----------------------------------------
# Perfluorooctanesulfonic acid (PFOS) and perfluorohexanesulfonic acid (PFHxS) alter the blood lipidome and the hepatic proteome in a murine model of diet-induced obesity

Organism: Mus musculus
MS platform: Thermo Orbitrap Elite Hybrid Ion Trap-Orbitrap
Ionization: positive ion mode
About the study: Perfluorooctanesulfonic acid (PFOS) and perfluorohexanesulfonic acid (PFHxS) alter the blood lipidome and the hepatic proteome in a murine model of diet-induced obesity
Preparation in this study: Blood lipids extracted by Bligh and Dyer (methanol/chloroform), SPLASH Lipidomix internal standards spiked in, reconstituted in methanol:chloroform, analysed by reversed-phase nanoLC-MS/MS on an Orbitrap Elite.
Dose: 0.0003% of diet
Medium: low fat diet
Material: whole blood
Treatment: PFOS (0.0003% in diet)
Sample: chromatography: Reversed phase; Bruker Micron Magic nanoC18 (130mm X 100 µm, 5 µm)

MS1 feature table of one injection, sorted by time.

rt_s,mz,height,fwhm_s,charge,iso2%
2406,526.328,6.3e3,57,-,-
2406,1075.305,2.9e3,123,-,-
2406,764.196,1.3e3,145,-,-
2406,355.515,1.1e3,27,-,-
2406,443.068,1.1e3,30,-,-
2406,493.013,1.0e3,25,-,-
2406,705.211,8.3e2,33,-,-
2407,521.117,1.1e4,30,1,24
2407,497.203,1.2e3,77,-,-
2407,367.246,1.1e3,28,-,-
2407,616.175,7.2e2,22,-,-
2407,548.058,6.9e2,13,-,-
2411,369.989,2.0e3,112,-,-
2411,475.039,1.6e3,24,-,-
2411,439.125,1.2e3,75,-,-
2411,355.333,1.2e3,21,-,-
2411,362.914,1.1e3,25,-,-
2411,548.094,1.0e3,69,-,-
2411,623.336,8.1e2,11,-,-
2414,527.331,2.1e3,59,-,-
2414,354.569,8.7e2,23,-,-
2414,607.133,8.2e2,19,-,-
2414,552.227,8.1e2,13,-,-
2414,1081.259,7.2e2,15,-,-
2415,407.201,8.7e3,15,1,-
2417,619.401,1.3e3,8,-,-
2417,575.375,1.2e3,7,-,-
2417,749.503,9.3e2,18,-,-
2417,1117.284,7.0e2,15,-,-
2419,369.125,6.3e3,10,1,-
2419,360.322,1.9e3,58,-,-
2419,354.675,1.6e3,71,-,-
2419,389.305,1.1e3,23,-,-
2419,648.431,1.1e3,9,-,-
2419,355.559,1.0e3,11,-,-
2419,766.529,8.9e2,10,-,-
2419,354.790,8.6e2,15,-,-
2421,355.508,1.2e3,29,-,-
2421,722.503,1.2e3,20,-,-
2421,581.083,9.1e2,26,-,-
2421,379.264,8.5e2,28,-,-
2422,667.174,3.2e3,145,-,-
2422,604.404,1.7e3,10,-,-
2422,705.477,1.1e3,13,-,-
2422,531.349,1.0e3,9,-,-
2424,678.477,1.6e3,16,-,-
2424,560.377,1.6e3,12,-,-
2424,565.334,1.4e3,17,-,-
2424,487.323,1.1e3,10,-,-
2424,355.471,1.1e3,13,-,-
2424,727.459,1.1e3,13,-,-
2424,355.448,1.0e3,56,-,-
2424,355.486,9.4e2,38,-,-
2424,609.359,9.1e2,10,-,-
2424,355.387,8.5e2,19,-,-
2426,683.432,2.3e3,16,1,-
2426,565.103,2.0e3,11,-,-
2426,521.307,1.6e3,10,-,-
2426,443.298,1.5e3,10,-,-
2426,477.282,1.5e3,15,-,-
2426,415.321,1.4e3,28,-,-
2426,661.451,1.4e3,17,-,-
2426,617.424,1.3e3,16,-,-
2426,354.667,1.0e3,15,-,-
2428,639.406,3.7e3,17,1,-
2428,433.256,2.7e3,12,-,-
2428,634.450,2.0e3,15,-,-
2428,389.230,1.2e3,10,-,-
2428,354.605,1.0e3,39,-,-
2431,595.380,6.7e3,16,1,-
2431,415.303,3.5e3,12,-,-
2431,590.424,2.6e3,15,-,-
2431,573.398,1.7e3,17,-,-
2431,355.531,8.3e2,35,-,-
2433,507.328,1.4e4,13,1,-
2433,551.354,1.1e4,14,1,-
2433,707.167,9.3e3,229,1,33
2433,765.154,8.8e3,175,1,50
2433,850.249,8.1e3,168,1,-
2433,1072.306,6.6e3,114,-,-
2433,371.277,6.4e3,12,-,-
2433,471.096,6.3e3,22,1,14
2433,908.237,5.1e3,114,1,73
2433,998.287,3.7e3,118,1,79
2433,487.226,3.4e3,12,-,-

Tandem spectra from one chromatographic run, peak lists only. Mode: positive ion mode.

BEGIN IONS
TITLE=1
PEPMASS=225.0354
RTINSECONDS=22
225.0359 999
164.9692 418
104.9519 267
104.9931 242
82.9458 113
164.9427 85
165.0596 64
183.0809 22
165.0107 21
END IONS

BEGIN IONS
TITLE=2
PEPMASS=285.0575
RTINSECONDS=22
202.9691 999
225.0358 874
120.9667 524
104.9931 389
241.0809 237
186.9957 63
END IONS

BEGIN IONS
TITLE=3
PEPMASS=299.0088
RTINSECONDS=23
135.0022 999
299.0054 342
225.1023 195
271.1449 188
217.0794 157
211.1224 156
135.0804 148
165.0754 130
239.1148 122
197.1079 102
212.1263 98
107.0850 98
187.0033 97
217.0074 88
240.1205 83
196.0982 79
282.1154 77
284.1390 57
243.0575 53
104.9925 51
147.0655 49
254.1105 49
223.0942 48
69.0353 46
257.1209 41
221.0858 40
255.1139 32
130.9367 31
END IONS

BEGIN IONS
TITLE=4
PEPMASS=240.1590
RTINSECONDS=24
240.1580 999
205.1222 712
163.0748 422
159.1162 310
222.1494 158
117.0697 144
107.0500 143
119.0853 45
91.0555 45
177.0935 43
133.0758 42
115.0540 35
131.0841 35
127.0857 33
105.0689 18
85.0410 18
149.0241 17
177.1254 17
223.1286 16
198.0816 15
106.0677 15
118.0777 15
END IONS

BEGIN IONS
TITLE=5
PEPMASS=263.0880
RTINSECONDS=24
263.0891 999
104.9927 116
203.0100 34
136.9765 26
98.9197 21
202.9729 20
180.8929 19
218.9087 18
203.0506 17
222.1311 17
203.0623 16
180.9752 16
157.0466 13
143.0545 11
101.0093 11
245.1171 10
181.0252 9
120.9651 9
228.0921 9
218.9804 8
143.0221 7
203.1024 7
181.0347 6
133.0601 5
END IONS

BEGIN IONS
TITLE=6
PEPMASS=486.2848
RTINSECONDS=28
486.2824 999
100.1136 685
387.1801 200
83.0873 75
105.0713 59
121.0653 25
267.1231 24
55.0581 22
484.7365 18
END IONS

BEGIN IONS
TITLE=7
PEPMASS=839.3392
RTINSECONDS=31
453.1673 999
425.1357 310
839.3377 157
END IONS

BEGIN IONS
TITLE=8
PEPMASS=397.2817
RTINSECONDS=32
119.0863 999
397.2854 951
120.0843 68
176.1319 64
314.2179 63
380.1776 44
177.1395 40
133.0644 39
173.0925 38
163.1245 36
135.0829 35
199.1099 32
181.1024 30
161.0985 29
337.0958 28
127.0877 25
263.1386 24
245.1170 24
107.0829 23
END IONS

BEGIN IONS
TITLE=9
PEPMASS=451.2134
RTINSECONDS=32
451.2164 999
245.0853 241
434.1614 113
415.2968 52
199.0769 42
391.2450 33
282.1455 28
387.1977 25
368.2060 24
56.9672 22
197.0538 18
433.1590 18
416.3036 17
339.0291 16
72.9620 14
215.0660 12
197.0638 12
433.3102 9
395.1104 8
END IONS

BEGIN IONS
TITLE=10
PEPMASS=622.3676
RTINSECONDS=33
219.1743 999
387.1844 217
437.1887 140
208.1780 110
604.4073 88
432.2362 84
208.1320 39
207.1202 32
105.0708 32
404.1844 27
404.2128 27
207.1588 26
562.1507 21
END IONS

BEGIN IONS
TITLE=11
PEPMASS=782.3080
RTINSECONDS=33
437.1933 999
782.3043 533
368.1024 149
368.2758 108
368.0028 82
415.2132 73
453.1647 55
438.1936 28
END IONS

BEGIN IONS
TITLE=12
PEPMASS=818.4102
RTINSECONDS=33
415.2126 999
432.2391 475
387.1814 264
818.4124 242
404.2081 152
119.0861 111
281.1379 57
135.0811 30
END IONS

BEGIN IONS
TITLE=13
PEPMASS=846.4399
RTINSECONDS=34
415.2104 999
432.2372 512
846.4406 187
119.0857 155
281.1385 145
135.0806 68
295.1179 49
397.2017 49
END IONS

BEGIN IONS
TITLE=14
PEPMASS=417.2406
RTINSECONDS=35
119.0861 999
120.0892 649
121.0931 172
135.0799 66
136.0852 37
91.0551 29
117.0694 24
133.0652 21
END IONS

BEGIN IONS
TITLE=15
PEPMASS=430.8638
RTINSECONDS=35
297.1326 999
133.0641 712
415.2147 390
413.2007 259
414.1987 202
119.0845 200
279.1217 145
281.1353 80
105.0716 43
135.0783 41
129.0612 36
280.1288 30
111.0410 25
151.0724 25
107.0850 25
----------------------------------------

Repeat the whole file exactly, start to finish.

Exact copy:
# Perfluorooctanesulfonic acid (PFOS) and perfluorohexanesulfonic acid (PFHxS) alter the blood lipidome and the hepatic proteome in a murine model of diet-induced obesity

Organism: Mus musculus
MS platform: Thermo Orbitrap Elite Hybrid Ion Trap-Orbitrap
Ionization: positive ion mode
About the study: Perfluorooctanesulfonic acid (PFOS) and perfluorohexanesulfonic acid (PFHxS) alter the blood lipidome and the hepatic proteome in a murine model of diet-induced obesity
Preparation in this study: Blood lipids extracted by Bligh and Dyer (methanol/chloroform), SPLASH Lipidomix internal standards spiked in, reconstituted in methanol:chloroform, analysed by reversed-phase nanoLC-MS/MS on an Orbitrap Elite.
Dose: 0.0003% of diet
Medium: low fat diet
Material: whole blood
Treatment: PFOS (0.0003% in diet)
Sample: chromatography: Reversed phase; Bruker Micron Magic nanoC18 (130mm X 100 µm, 5 µm)

MS1 feature table of one injection, sorted by time.

rt_s,mz,height,fwhm_s,charge,iso2%
2406,526.328,6.3e3,57,-,-
2406,1075.305,2.9e3,123,-,-
2406,764.196,1.3e3,145,-,-
2406,355.515,1.1e3,27,-,-
2406,443.068,1.1e3,30,-,-
2406,493.013,1.0e3,25,-,-
2406,705.211,8.3e2,33,-,-
2407,521.117,1.1e4,30,1,24
2407,497.203,1.2e3,77,-,-
2407,367.246,1.1e3,28,-,-
2407,616.175,7.2e2,22,-,-
2407,548.058,6.9e2,13,-,-
2411,369.989,2.0e3,112,-,-
2411,475.039,1.6e3,24,-,-
2411,439.125,1.2e3,75,-,-
2411,355.333,1.2e3,21,-,-
2411,362.914,1.1e3,25,-,-
2411,548.094,1.0e3,69,-,-
2411,623.336,8.1e2,11,-,-
2414,527.331,2.1e3,59,-,-
2414,354.569,8.7e2,23,-,-
2414,607.133,8.2e2,19,-,-
2414,552.227,8.1e2,13,-,-
2414,1081.259,7.2e2,15,-,-
2415,407.201,8.7e3,15,1,-
2417,619.401,1.3e3,8,-,-
2417,575.375,1.2e3,7,-,-
2417,749.503,9.3e2,18,-,-
2417,1117.284,7.0e2,15,-,-
2419,369.125,6.3e3,10,1,-
2419,360.322,1.9e3,58,-,-
2419,354.675,1.6e3,71,-,-
2419,389.305,1.1e3,23,-,-
2419,648.431,1.1e3,9,-,-
2419,355.559,1.0e3,11,-,-
2419,766.529,8.9e2,10,-,-
2419,354.790,8.6e2,15,-,-
2421,355.508,1.2e3,29,-,-
2421,722.503,1.2e3,20,-,-
2421,581.083,9.1e2,26,-,-
2421,379.264,8.5e2,28,-,-
2422,667.174,3.2e3,145,-,-
2422,604.404,1.7e3,10,-,-
2422,705.477,1.1e3,13,-,-
2422,531.349,1.0e3,9,-,-
2424,678.477,1.6e3,16,-,-
2424,560.377,1.6e3,12,-,-
2424,565.334,1.4e3,17,-,-
2424,487.323,1.1e3,10,-,-
2424,355.471,1.1e3,13,-,-
2424,727.459,1.1e3,13,-,-
2424,355.448,1.0e3,56,-,-
2424,355.486,9.4e2,38,-,-
2424,609.359,9.1e2,10,-,-
2424,355.387,8.5e2,19,-,-
2426,683.432,2.3e3,16,1,-
2426,565.103,2.0e3,11,-,-
2426,521.307,1.6e3,10,-,-
2426,443.298,1.5e3,10,-,-
2426,477.282,1.5e3,15,-,-
2426,415.321,1.4e3,28,-,-
2426,661.451,1.4e3,17,-,-
2426,617.424,1.3e3,16,-,-
2426,354.667,1.0e3,15,-,-
2428,639.406,3.7e3,17,1,-
2428,433.256,2.7e3,12,-,-
2428,634.450,2.0e3,15,-,-
2428,389.230,1.2e3,10,-,-
2428,354.605,1.0e3,39,-,-
2431,595.380,6.7e3,16,1,-
2431,415.303,3.5e3,12,-,-
2431,590.424,2.6e3,15,-,-
2431,573.398,1.7e3,17,-,-
2431,355.531,8.3e2,35,-,-
2433,507.328,1.4e4,13,1,-
2433,551.354,1.1e4,14,1,-
2433,707.167,9.3e3,229,1,33
2433,765.154,8.8e3,175,1,50
2433,850.249,8.1e3,168,1,-
2433,1072.306,6.6e3,114,-,-
2433,371.277,6.4e3,12,-,-
2433,471.096,6.3e3,22,1,14
2433,908.237,5.1e3,114,1,73
2433,998.287,3.7e3,118,1,79
2433,487.226,3.4e3,12,-,-

Tandem spectra from one chromatographic run, peak lists only. Mode: positive ion mode.

BEGIN IONS
TITLE=1
PEPMASS=225.0354
RTINSECONDS=22
225.0359 999
164.9692 418
104.9519 267
104.9931 242
82.9458 113
164.9427 85
165.0596 64
183.0809 22
165.0107 21
END IONS

BEGIN IONS
TITLE=2
PEPMASS=285.0575
RTINSECONDS=22
202.9691 999
225.0358 874
120.9667 524
104.9931 389
241.0809 237
186.9957 63
END IONS

BEGIN IONS
TITLE=3
PEPMASS=299.0088
RTINSECONDS=23
135.0022 999
299.0054 342
225.1023 195
271.1449 188
217.0794 157
211.1224 156
135.0804 148
165.0754 130
239.1148 122
197.1079 102
212.1263 98
107.0850 98
187.0033 97
217.0074 88
240.1205 83
196.0982 79
282.1154 77
284.1390 57
243.0575 53
104.9925 51
147.0655 49
254.1105 49
223.0942 48
69.0353 46
257.1209 41
221.0858 40
255.1139 32
130.9367 31
END IONS

BEGIN IONS
TITLE=4
PEPMASS=240.1590
RTINSECONDS=24
240.1580 999
205.1222 712
163.0748 422
159.1162 310
222.1494 158
117.0697 144
107.0500 143
119.0853 45
91.0555 45
177.0935 43
133.0758 42
115.0540 35
131.0841 35
127.0857 33
105.0689 18
85.0410 18
149.0241 17
177.1254 17
223.1286 16
198.0816 15
106.0677 15
118.0777 15
END IONS

BEGIN IONS
TITLE=5
PEPMASS=263.0880
RTINSECONDS=24
263.0891 999
104.9927 116
203.0100 34
136.9765 26
98.9197 21
202.9729 20
180.8929 19
218.9087 18
203.0506 17
222.1311 17
203.0623 16
180.9752 16
157.0466 13
143.0545 11
101.0093 11
245.1171 10
181.0252 9
120.9651 9
228.0921 9
218.9804 8
143.0221 7
203.1024 7
181.0347 6
133.0601 5
END IONS

BEGIN IONS
TITLE=6
PEPMASS=486.2848
RTINSECONDS=28
486.2824 999
100.1136 685
387.1801 200
83.0873 75
105.0713 59
121.0653 25
267.1231 24
55.0581 22
484.7365 18
END IONS

BEGIN IONS
TITLE=7
PEPMASS=839.3392
RTINSECONDS=31
453.1673 999
425.1357 310
839.3377 157
END IONS

BEGIN IONS
TITLE=8
PEPMASS=397.2817
RTINSECONDS=32
119.0863 999
397.2854 951
120.0843 68
176.1319 64
314.2179 63
380.1776 44
177.1395 40
133.0644 39
173.0925 38
163.1245 36
135.0829 35
199.1099 32
181.1024 30
161.0985 29
337.0958 28
127.0877 25
263.1386 24
245.1170 24
107.0829 23
END IONS

BEGIN IONS
TITLE=9
PEPMASS=451.2134
RTINSECONDS=32
451.2164 999
245.0853 241
434.1614 113
415.2968 52
199.0769 42
391.2450 33
282.1455 28
387.1977 25
368.2060 24
56.9672 22
197.0538 18
433.1590 18
416.3036 17
339.0291 16
72.9620 14
215.0660 12
197.0638 12
433.3102 9
395.1104 8
END IONS

BEGIN IONS
TITLE=10
PEPMASS=622.3676
RTINSECONDS=33
219.1743 999
387.1844 217
437.1887 140
208.1780 110
604.4073 88
432.2362 84
208.1320 39
207.1202 32
105.0708 32
404.1844 27
404.2128 27
207.1588 26
562.1507 21
END IONS

BEGIN IONS
TITLE=11
PEPMASS=782.3080
RTINSECONDS=33
437.1933 999
782.3043 533
368.1024 149
368.2758 108
368.0028 82
415.2132 73
453.1647 55
438.1936 28
END IONS

BEGIN IONS
TITLE=12
PEPMASS=818.4102
RTINSECONDS=33
415.2126 999
432.2391 475
387.1814 264
818.4124 242
404.2081 152
119.0861 111
281.1379 57
135.0811 30
END IONS

BEGIN IONS
TITLE=13
PEPMASS=846.4399
RTINSECONDS=34
415.2104 999
432.2372 512
846.4406 187
119.0857 155
281.1385 145
135.0806 68
295.1179 49
397.2017 49
END IONS

BEGIN IONS
TITLE=14
PEPMASS=417.2406
RTINSECONDS=35
119.0861 999
120.0892 649
121.0931 172
135.0799 66
136.0852 37
91.0551 29
117.0694 24
133.0652 21
END IONS

BEGIN IONS
TITLE=15
PEPMASS=430.8638
RTINSECONDS=35
297.1326 999
133.0641 712
415.2147 390
413.2007 259
414.1987 202
119.0845 200
279.1217 145
281.1353 80
105.0716 43
135.0783 41
129.0612 36
280.1288 30
111.0410 25
151.0724 25
107.0850 25